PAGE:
Aboriginal medical practitioners cannot be trusted to dispense the abortion drug RU486, an indigenous MP has told the Northern Territory parliament.
An impassioned night of debate by MPs has ended without a resolution on whether abortion drug RU486 will be legalised in the NT.
For the second month in a row, the private member’s bill introduced by Independent Speaker Kezia Purick was adjourned for debate to continue in May.
But it was not before the parliament heard a comprehensive airing of views for what will ultimately be a conscience vote.
The NT is the only Australian jurisdiction not to allow the drug, so women in remote areas have to travel hundreds of kilometres at great expense to obtain a surgical abortion.
Independent member for Arnhem Larisa Lee was one of three Christian MPs to speak against the bill.
“The majority of them (Aboriginal health workers) can’t even put a drip in… and you’re going to give them the right to do that (dispense the drug)…
“That is some scary stuff,” said Ms Lee, a former Aboriginal health worker.
Women in her electorate, which she said is 80 per cent Aboriginal, were concerned about a lack of support for those undergoing medical terminations, and how they might get emergency support.
“I’ve got nothing against women’s rights… but if you’re going to put this on the people I represent you have to make sure you have it in place properly, otherwise I’m not for it,” Ms Lee said.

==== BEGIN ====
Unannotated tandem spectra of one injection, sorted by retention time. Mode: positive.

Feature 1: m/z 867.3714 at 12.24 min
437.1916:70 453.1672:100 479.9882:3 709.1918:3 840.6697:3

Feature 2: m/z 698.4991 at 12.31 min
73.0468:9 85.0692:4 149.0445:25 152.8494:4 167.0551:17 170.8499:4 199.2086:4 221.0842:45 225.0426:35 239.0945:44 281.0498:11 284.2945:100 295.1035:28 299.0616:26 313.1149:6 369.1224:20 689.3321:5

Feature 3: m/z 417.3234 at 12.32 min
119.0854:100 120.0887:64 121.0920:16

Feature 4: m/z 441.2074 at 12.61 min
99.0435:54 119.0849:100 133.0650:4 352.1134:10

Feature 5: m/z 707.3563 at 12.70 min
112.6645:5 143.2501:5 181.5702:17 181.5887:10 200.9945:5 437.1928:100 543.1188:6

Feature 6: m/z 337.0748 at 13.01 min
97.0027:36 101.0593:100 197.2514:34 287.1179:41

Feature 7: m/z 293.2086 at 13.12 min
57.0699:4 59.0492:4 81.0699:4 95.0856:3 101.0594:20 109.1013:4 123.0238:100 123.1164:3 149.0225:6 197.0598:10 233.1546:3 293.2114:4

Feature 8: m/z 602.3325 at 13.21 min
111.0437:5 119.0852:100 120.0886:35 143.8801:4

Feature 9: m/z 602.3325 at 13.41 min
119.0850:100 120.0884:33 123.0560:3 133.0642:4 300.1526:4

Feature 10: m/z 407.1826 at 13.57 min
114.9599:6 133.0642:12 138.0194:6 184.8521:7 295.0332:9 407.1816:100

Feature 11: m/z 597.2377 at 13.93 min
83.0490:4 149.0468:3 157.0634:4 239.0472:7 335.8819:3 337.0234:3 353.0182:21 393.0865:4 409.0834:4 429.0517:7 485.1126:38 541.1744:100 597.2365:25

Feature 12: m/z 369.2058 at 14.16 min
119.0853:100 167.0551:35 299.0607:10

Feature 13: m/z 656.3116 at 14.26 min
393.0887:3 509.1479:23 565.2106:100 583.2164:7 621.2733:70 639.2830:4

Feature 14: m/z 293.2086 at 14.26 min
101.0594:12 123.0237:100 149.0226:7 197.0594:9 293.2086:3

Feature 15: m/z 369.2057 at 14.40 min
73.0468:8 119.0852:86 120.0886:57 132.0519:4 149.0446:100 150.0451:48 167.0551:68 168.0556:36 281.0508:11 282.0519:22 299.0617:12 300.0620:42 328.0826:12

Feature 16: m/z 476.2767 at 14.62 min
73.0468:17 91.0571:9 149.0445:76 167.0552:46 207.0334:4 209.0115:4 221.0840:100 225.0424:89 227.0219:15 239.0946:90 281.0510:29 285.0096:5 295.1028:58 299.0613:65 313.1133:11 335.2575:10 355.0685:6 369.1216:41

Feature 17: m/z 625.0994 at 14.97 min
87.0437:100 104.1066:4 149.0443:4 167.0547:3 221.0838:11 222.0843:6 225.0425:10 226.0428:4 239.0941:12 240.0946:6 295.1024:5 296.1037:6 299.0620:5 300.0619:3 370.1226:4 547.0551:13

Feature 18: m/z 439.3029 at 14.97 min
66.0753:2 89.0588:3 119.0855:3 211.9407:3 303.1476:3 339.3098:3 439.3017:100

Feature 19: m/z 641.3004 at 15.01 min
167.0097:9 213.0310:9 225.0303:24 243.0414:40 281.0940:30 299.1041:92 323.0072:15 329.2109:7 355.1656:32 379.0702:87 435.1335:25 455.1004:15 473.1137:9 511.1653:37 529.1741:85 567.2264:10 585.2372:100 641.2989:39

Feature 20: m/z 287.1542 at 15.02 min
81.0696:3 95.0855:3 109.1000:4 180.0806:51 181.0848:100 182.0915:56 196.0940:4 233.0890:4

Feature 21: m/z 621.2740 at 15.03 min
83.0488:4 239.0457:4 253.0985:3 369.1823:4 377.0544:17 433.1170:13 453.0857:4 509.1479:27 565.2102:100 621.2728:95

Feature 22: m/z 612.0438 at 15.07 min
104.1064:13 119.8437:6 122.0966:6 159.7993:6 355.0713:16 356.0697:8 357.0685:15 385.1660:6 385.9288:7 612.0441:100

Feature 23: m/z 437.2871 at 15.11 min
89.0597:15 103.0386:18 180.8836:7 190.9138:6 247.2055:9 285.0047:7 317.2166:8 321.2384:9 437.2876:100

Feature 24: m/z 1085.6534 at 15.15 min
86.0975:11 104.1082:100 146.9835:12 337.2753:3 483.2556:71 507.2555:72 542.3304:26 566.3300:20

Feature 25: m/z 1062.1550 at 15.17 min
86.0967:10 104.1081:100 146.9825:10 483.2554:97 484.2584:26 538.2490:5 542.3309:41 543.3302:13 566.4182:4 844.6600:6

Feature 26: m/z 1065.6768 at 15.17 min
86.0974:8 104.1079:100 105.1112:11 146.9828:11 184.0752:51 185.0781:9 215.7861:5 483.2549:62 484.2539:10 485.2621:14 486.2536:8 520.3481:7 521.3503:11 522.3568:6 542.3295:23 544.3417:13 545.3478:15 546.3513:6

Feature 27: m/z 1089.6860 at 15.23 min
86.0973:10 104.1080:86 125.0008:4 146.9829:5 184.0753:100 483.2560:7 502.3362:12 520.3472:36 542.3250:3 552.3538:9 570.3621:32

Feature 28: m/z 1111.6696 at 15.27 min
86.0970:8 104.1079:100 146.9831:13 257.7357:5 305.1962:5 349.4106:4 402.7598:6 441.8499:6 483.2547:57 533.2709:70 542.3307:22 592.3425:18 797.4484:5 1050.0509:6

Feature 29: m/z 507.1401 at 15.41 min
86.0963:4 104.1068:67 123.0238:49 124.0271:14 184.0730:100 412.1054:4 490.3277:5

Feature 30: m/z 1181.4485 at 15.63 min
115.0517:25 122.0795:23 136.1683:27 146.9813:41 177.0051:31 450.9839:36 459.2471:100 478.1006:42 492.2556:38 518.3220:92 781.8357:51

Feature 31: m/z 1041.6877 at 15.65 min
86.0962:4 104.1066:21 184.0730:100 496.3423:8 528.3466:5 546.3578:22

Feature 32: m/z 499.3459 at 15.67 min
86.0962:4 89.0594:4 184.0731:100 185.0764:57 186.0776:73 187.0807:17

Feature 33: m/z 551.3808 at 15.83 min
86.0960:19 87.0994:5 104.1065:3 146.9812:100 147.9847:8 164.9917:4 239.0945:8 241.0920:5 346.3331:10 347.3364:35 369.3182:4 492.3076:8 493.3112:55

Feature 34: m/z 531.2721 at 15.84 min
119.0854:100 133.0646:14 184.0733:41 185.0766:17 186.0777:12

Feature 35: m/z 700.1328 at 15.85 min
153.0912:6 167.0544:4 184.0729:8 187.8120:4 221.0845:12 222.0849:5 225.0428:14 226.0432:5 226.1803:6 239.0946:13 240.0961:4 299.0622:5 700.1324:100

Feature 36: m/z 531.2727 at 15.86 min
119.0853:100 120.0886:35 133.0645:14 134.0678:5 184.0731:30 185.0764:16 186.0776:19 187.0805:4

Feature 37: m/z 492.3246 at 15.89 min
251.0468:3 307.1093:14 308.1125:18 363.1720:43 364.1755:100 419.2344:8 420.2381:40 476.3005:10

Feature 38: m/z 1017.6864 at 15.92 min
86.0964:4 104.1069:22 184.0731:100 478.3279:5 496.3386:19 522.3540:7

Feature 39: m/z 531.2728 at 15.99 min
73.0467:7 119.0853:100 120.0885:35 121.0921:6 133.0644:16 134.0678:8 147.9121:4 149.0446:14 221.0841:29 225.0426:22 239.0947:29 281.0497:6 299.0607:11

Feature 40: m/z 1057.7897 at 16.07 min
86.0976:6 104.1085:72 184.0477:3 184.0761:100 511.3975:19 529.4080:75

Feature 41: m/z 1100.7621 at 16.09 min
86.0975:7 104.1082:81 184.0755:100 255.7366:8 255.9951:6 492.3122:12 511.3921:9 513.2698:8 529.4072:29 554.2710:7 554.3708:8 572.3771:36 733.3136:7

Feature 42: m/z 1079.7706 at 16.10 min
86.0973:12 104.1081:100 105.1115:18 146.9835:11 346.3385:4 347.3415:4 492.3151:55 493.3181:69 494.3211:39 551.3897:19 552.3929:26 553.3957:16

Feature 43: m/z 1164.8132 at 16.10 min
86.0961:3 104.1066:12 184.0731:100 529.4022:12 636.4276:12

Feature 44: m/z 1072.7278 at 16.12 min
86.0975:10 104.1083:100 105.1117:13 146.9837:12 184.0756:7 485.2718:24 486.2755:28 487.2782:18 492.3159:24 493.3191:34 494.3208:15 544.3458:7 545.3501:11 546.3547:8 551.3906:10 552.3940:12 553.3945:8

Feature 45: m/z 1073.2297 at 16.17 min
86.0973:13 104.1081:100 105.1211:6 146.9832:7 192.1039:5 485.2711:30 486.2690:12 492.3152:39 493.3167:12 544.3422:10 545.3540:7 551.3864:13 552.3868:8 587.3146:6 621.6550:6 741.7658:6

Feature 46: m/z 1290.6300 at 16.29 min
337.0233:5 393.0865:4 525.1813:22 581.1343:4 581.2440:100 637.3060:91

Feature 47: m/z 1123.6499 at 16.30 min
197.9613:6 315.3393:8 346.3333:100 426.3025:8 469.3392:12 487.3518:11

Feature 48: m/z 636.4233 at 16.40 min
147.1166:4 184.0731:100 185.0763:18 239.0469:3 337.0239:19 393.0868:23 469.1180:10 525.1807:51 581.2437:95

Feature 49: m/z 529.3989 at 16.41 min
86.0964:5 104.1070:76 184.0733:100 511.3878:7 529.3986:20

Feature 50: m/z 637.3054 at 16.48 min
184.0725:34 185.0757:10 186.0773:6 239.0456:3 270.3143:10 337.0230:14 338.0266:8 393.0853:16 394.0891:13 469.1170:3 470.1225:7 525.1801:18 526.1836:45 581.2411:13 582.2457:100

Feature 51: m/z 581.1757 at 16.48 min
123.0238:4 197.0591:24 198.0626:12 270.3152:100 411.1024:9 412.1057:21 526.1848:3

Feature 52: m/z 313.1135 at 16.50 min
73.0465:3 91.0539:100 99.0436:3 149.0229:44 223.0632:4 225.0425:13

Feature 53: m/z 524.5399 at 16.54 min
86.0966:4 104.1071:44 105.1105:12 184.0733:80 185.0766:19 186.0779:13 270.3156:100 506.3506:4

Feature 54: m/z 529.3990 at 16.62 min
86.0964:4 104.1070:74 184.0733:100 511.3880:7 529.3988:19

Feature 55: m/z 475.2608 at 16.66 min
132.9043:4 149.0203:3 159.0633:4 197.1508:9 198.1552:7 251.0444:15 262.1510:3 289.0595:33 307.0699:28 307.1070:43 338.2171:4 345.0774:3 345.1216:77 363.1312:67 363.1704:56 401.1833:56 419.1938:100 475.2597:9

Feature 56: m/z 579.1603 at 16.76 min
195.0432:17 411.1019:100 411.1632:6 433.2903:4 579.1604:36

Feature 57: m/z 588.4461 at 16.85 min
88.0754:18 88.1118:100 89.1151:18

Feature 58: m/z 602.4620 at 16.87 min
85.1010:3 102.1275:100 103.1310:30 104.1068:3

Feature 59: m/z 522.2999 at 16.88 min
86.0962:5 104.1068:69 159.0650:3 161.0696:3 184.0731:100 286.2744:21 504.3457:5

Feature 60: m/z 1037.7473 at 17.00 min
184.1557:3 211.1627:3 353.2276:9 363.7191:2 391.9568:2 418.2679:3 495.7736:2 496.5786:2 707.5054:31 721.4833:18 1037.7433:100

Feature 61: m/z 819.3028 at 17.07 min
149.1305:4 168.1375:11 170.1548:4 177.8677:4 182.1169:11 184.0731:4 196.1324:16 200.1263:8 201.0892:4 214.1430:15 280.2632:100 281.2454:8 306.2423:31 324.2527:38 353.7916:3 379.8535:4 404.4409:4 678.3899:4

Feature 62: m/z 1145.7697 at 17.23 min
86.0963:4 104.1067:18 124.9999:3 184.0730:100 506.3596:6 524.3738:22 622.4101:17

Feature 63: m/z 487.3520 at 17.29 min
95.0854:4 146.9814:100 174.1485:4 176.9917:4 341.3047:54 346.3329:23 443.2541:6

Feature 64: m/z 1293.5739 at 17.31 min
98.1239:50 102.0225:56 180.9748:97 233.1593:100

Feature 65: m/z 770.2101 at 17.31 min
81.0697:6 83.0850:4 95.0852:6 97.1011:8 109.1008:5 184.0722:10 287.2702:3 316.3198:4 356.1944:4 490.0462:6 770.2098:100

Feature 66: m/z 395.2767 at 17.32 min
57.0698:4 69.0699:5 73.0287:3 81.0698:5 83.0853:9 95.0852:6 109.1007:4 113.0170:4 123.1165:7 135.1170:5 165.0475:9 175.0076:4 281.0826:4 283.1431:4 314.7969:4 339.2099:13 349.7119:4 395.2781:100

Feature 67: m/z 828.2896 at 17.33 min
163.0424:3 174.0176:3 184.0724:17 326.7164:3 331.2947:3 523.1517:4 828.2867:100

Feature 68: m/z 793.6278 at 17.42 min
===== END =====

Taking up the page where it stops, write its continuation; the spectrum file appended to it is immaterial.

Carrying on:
Labor MP Gerry McCarthy said there was an elitism in the bill that advantaged women in urban centres who could more easily access medical assistance.
“This will put a lot of Territory women at risk, it will create an us and a them… I cannot support that,” he said adding that the legislation could provide “a pathway to a coroner”.
Independent Gerry Wood said he believed life began at conception and could no support any measure that made abortions more accessible.
“We need to be supporters of our unborn Territorians… The issue over whether RU486 is safe is an argument wholly based on what is safe for the woman, no one asks the unborn if they think it’s safe,” he said.
Suzanne Belton, spokeswoman for lobby group WHAT RU4 NT, told AAP many of the comments were “laughable in that it was factually incorrect, it was scaremongering, and clearly some politicians had not done their homework”.
“Are (Territorians) happy to have elected members of parliament put forward their own personal religious beliefs above what their electorate might want?”
She said health workers in remote areas were “wise and sensible people” and government should legislate to allow the drug to be used, and then allow the medical profession to regulate it.